Mount Sedom salt diapir - Source for sulfate replenishment and gypsum supersaturation in the last glacial Dead Sea (Lake Lisan)

Elan J. Levy, Orit Sivan, Gilad Antler, Boaz Lazar, Mordechai Stein, Yossi Yechieli, Ittai Gavrieli

Research output: Contribution to journalArticlepeer-review

11 Scopus citations

Abstract

During the late Quaternary several hypersaline lakes occupied the tectonic depression of the Dead Sea Basin, depositing sequences of primary-evaporitic mineral phases: aragonite (CaCO3), gypsum (CaSO4·2H2O) and halite (NaCl). Aragonite and gypsum were the dominant primary mineral phases during the glacial periods and their formation required significant import of bicarbonate (HCO3 ) and sulfate (SO4 2−) ions to the lake. While bicarbonate was likely derived from dissolution of calcite in the watershed, the sources of sulfate remained elusive. Here we investigate and quantify the long-term sulfate reservoir changes in the deep waters (hypolimnion) of Lake Lisan (the last glacial Dead Sea) using concentrations and stable isotopes of sulfur in pore-fluids from the cores that were drilled at the lake floor (2010–11) by ICDP (International Continental Drilling Program). From ca. 117ka, pore-fluid sulfate concentrations increased and the brine attained supersaturation with respect to gypsum, peaking during the last glacial maximum (LGM; ca. 20ka). Stable isotopes of pore-fluid sulfate (δ34S and δ18O) are similar to the values found in bulk sulfate minerals from the nearby Mount Sedom salt diapir. We suggest that relatively diluted and cool paleo-epilimnion water facilitated dissolution of halite and anhydrite (CaSO4) of the Mt. Sedom salt diapir, resulting in a localized increase in solution density. Subsequently, this solution sank and mixed with saline hypolimnion water, simultaneously replenishing chloride, sodium and sulfate reservoirs, while diluting it with respect to other solutes. The mixing of the calcium-rich gypsum saturated hypolimnion and the sulfate-rich sinking brine from above resulted in gypsum supersaturation.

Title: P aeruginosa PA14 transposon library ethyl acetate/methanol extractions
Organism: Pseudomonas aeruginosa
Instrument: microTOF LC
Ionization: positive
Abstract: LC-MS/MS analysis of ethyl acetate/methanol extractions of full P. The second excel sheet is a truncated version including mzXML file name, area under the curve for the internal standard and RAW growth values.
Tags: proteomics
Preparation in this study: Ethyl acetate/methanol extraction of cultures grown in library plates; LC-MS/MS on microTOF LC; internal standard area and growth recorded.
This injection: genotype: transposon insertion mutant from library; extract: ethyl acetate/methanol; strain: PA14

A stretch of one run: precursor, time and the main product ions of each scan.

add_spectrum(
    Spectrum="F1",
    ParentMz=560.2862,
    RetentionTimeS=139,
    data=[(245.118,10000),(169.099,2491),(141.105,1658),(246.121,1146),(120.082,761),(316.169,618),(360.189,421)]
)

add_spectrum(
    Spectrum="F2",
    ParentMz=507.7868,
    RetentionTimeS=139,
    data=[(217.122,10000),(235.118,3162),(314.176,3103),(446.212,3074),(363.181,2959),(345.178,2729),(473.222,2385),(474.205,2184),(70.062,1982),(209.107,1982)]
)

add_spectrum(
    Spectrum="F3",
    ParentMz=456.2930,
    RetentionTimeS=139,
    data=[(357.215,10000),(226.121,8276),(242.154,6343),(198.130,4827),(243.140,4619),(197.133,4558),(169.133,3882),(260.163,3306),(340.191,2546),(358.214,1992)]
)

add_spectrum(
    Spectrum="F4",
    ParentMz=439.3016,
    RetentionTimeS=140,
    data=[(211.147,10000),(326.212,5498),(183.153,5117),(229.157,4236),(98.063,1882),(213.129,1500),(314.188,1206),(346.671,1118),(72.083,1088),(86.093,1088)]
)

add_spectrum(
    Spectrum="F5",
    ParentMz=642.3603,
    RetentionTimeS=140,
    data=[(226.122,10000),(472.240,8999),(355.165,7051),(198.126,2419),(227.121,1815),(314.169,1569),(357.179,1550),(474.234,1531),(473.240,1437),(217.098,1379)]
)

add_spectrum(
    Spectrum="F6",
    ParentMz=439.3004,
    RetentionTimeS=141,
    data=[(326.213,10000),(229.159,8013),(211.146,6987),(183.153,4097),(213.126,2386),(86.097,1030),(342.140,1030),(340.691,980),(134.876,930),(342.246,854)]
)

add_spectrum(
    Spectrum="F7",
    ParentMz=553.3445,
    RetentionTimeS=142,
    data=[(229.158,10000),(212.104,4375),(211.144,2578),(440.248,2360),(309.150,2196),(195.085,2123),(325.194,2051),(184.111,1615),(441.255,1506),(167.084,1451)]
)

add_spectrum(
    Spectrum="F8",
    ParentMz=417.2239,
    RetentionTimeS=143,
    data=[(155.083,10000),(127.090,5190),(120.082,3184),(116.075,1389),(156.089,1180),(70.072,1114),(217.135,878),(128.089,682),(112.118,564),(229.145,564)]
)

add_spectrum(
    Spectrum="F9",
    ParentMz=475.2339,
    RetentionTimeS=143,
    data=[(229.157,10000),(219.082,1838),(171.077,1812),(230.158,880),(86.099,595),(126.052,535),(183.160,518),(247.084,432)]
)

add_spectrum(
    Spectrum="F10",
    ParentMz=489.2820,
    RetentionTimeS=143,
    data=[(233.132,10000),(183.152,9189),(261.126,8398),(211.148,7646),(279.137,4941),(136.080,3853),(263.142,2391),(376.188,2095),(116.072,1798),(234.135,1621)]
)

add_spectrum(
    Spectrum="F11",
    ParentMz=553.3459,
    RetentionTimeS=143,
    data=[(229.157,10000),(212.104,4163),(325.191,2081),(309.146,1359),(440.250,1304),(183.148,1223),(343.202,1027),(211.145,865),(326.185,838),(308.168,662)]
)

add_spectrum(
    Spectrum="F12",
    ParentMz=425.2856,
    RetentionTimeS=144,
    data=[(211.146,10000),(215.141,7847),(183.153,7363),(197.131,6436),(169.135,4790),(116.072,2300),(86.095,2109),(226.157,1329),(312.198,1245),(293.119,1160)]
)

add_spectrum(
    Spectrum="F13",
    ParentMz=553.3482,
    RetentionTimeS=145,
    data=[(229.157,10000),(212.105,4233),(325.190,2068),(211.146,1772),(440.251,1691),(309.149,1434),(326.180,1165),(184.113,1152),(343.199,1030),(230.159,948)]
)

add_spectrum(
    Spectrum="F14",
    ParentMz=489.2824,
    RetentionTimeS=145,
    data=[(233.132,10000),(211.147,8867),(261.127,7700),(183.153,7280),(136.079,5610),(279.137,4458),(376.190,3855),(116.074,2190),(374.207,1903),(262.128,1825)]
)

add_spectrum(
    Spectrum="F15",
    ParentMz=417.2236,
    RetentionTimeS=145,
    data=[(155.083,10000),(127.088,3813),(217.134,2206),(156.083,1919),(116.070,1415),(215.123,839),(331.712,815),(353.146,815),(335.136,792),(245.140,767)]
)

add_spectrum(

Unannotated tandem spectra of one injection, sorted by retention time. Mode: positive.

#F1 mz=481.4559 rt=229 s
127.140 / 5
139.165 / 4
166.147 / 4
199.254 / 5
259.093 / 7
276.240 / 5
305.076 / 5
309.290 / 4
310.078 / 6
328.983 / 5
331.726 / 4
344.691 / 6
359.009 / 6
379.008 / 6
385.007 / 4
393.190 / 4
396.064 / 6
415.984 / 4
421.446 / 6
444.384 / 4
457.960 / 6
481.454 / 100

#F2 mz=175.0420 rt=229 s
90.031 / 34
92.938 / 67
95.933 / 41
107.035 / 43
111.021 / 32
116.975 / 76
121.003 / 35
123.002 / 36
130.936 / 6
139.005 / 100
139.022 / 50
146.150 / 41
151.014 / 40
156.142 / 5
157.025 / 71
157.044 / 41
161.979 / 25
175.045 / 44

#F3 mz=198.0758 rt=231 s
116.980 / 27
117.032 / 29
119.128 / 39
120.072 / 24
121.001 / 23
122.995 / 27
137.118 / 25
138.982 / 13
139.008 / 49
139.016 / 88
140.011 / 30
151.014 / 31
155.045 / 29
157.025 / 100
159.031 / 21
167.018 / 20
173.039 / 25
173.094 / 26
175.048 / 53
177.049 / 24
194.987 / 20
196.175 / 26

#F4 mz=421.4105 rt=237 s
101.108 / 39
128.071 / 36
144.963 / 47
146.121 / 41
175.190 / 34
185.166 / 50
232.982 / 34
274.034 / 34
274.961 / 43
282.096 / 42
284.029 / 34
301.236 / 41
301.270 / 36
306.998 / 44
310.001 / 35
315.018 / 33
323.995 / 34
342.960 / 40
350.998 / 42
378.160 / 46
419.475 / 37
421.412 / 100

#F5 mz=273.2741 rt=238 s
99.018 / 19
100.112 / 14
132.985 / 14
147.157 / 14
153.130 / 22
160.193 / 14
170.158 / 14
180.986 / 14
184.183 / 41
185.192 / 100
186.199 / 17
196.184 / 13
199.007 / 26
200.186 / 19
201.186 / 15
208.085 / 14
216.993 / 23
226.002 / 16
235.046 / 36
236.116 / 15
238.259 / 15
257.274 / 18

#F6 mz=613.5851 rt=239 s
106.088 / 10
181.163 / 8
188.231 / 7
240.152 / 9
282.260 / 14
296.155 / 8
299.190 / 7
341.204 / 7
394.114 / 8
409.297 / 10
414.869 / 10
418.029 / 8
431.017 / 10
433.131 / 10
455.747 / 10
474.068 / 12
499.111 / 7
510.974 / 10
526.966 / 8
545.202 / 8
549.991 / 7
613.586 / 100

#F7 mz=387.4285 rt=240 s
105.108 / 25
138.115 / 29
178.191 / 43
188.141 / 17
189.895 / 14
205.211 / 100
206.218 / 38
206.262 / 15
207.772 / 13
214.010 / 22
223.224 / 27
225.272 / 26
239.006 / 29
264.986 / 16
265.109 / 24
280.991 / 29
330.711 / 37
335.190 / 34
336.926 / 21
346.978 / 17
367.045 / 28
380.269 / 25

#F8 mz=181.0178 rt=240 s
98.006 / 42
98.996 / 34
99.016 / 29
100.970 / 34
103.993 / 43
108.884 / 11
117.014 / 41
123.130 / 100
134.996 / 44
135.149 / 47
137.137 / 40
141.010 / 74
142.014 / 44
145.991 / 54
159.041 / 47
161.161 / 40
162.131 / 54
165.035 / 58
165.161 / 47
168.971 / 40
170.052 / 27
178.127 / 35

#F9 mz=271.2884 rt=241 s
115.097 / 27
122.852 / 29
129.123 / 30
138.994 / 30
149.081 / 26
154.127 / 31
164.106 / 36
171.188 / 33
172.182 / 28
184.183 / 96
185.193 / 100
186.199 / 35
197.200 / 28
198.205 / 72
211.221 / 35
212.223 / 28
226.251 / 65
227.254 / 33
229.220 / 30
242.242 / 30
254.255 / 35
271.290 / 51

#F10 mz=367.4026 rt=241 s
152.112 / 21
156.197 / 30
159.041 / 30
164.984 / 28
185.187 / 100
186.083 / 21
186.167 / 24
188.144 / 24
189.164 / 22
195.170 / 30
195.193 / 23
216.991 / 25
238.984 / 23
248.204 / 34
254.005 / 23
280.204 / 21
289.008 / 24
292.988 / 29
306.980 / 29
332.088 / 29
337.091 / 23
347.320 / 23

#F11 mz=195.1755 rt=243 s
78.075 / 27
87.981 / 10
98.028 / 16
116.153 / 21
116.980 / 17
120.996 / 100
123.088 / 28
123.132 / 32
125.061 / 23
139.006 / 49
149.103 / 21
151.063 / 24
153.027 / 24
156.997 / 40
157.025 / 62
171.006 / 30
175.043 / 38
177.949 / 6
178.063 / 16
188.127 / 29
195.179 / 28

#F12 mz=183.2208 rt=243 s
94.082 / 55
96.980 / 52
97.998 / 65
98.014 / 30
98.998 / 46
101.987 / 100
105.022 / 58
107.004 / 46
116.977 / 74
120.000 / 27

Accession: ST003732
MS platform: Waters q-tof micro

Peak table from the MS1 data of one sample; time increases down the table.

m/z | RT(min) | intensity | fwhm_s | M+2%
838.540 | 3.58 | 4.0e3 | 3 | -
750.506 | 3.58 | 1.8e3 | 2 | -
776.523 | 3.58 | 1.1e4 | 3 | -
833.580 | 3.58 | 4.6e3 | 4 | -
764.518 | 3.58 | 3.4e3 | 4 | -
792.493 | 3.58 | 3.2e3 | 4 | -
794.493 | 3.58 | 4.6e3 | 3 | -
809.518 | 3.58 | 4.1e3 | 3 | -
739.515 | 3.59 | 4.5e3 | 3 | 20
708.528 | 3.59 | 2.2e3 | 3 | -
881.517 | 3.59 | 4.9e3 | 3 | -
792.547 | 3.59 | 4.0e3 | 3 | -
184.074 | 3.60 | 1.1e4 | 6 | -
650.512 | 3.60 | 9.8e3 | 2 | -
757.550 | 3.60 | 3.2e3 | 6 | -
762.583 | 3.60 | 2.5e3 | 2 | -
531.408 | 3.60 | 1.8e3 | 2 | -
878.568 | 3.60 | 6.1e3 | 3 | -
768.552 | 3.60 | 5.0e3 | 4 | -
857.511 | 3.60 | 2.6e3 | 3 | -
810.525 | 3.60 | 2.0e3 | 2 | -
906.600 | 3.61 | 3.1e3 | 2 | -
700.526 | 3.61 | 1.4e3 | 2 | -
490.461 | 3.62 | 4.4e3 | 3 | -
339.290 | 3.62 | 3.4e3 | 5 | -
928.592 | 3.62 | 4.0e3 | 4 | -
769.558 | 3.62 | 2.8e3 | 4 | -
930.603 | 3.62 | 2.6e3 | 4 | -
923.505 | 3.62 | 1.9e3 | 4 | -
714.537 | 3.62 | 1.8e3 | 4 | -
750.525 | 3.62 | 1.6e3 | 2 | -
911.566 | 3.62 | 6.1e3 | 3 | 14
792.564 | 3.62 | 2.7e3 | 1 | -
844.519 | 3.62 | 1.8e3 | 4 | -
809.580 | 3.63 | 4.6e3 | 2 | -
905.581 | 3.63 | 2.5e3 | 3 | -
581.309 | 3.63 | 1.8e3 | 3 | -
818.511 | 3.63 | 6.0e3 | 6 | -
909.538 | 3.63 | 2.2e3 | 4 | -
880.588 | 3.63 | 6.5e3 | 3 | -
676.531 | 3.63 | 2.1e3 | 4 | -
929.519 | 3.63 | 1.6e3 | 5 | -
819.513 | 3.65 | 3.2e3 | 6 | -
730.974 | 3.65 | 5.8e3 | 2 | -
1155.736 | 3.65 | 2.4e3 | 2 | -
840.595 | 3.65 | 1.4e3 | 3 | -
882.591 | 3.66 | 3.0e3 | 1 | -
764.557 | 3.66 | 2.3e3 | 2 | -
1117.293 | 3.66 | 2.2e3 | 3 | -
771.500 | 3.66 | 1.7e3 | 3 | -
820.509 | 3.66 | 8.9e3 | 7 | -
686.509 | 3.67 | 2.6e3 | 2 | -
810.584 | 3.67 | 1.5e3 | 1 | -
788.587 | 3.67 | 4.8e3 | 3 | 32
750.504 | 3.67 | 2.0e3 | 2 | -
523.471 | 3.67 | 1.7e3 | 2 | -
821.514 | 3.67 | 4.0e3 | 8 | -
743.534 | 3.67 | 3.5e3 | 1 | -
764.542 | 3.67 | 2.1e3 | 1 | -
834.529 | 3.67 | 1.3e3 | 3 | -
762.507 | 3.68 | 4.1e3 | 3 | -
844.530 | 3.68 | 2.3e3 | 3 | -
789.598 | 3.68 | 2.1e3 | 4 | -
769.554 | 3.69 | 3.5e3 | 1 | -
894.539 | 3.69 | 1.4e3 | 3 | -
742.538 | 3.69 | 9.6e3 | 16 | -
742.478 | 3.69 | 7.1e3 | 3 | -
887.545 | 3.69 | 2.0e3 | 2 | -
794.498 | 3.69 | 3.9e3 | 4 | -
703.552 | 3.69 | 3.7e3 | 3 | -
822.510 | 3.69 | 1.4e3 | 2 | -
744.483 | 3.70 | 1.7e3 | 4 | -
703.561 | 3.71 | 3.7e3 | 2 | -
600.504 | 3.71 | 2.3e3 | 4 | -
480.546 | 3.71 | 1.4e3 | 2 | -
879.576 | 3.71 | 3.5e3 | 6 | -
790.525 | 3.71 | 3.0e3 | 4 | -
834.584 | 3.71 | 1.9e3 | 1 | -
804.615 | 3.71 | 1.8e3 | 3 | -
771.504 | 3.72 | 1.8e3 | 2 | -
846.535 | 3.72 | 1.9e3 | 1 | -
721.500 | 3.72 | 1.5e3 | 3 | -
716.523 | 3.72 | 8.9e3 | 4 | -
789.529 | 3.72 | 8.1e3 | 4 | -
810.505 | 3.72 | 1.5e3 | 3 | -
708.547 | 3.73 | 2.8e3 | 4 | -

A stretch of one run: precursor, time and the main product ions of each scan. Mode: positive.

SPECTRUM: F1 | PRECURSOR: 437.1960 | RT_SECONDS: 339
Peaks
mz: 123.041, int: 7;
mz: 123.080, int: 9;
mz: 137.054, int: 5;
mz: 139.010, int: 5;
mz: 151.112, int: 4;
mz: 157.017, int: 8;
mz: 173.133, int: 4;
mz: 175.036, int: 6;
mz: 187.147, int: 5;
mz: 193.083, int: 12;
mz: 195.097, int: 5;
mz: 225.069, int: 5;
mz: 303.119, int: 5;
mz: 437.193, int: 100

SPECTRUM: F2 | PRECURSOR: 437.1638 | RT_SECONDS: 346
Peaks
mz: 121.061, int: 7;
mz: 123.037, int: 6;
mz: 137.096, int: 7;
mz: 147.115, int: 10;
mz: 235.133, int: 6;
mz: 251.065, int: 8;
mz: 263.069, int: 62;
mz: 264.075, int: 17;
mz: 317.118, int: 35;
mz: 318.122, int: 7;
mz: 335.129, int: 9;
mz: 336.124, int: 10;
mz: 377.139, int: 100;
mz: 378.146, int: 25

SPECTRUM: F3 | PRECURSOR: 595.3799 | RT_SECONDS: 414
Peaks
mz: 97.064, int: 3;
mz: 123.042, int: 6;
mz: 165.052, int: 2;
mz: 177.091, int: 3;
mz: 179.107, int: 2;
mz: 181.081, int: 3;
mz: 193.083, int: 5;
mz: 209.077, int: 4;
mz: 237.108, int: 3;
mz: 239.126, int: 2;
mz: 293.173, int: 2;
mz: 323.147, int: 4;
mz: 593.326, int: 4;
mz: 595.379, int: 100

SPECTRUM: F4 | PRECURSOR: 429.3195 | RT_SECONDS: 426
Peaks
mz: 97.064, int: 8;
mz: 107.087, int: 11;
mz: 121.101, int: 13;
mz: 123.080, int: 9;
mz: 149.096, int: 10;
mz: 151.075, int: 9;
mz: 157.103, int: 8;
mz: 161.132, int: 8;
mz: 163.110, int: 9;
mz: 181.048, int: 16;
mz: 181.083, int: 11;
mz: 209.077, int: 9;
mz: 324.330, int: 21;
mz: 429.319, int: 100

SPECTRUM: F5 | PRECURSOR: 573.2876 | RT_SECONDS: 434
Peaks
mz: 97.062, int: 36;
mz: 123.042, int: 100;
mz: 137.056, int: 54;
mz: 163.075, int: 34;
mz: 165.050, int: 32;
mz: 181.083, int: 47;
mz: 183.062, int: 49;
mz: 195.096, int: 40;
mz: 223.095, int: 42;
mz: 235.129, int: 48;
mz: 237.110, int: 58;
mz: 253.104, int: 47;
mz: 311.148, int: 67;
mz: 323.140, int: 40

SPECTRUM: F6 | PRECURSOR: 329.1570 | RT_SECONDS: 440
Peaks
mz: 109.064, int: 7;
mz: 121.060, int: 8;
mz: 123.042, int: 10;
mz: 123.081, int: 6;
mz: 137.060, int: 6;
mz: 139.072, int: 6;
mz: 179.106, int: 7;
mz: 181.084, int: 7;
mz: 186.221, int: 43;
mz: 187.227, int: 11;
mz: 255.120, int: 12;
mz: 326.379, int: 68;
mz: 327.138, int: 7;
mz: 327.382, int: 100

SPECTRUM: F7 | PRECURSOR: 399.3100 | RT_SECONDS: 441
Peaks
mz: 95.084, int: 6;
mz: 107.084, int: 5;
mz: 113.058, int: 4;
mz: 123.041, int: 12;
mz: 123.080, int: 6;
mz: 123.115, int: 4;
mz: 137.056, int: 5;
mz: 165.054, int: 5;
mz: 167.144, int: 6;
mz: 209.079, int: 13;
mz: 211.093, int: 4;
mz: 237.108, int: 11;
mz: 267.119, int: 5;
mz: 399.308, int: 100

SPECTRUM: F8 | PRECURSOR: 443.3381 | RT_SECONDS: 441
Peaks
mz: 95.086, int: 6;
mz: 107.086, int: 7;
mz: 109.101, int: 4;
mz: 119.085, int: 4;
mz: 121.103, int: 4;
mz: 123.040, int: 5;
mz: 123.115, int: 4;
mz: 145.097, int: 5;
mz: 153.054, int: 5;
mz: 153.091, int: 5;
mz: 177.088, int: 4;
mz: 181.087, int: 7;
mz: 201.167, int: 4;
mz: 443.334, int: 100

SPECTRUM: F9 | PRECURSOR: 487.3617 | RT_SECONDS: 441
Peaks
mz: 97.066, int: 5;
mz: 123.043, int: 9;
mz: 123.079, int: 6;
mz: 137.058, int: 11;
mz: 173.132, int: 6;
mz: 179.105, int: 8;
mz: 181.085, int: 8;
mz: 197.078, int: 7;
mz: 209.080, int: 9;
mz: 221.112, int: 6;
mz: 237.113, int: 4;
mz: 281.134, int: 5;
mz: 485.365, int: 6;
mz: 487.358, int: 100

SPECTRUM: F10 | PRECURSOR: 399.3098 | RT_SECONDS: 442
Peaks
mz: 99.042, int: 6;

Original languageEnglish
Article number105871
JournalQuaternary Science Reviews
Volume221
DOIs
StatePublished - 1 Oct 2019

Keywords

  • Dead sea
  • Lake Lisan
  • Last glacial
  • Mt. Sedom diapir
  • Pore-fluid
  • Sulfate isotopes

ASJC Scopus subject areas

  • Global and Planetary Change
  • Ecology, Evolution, Behavior and Systematics
  • Archaeology
  • Archaeology
  • Geology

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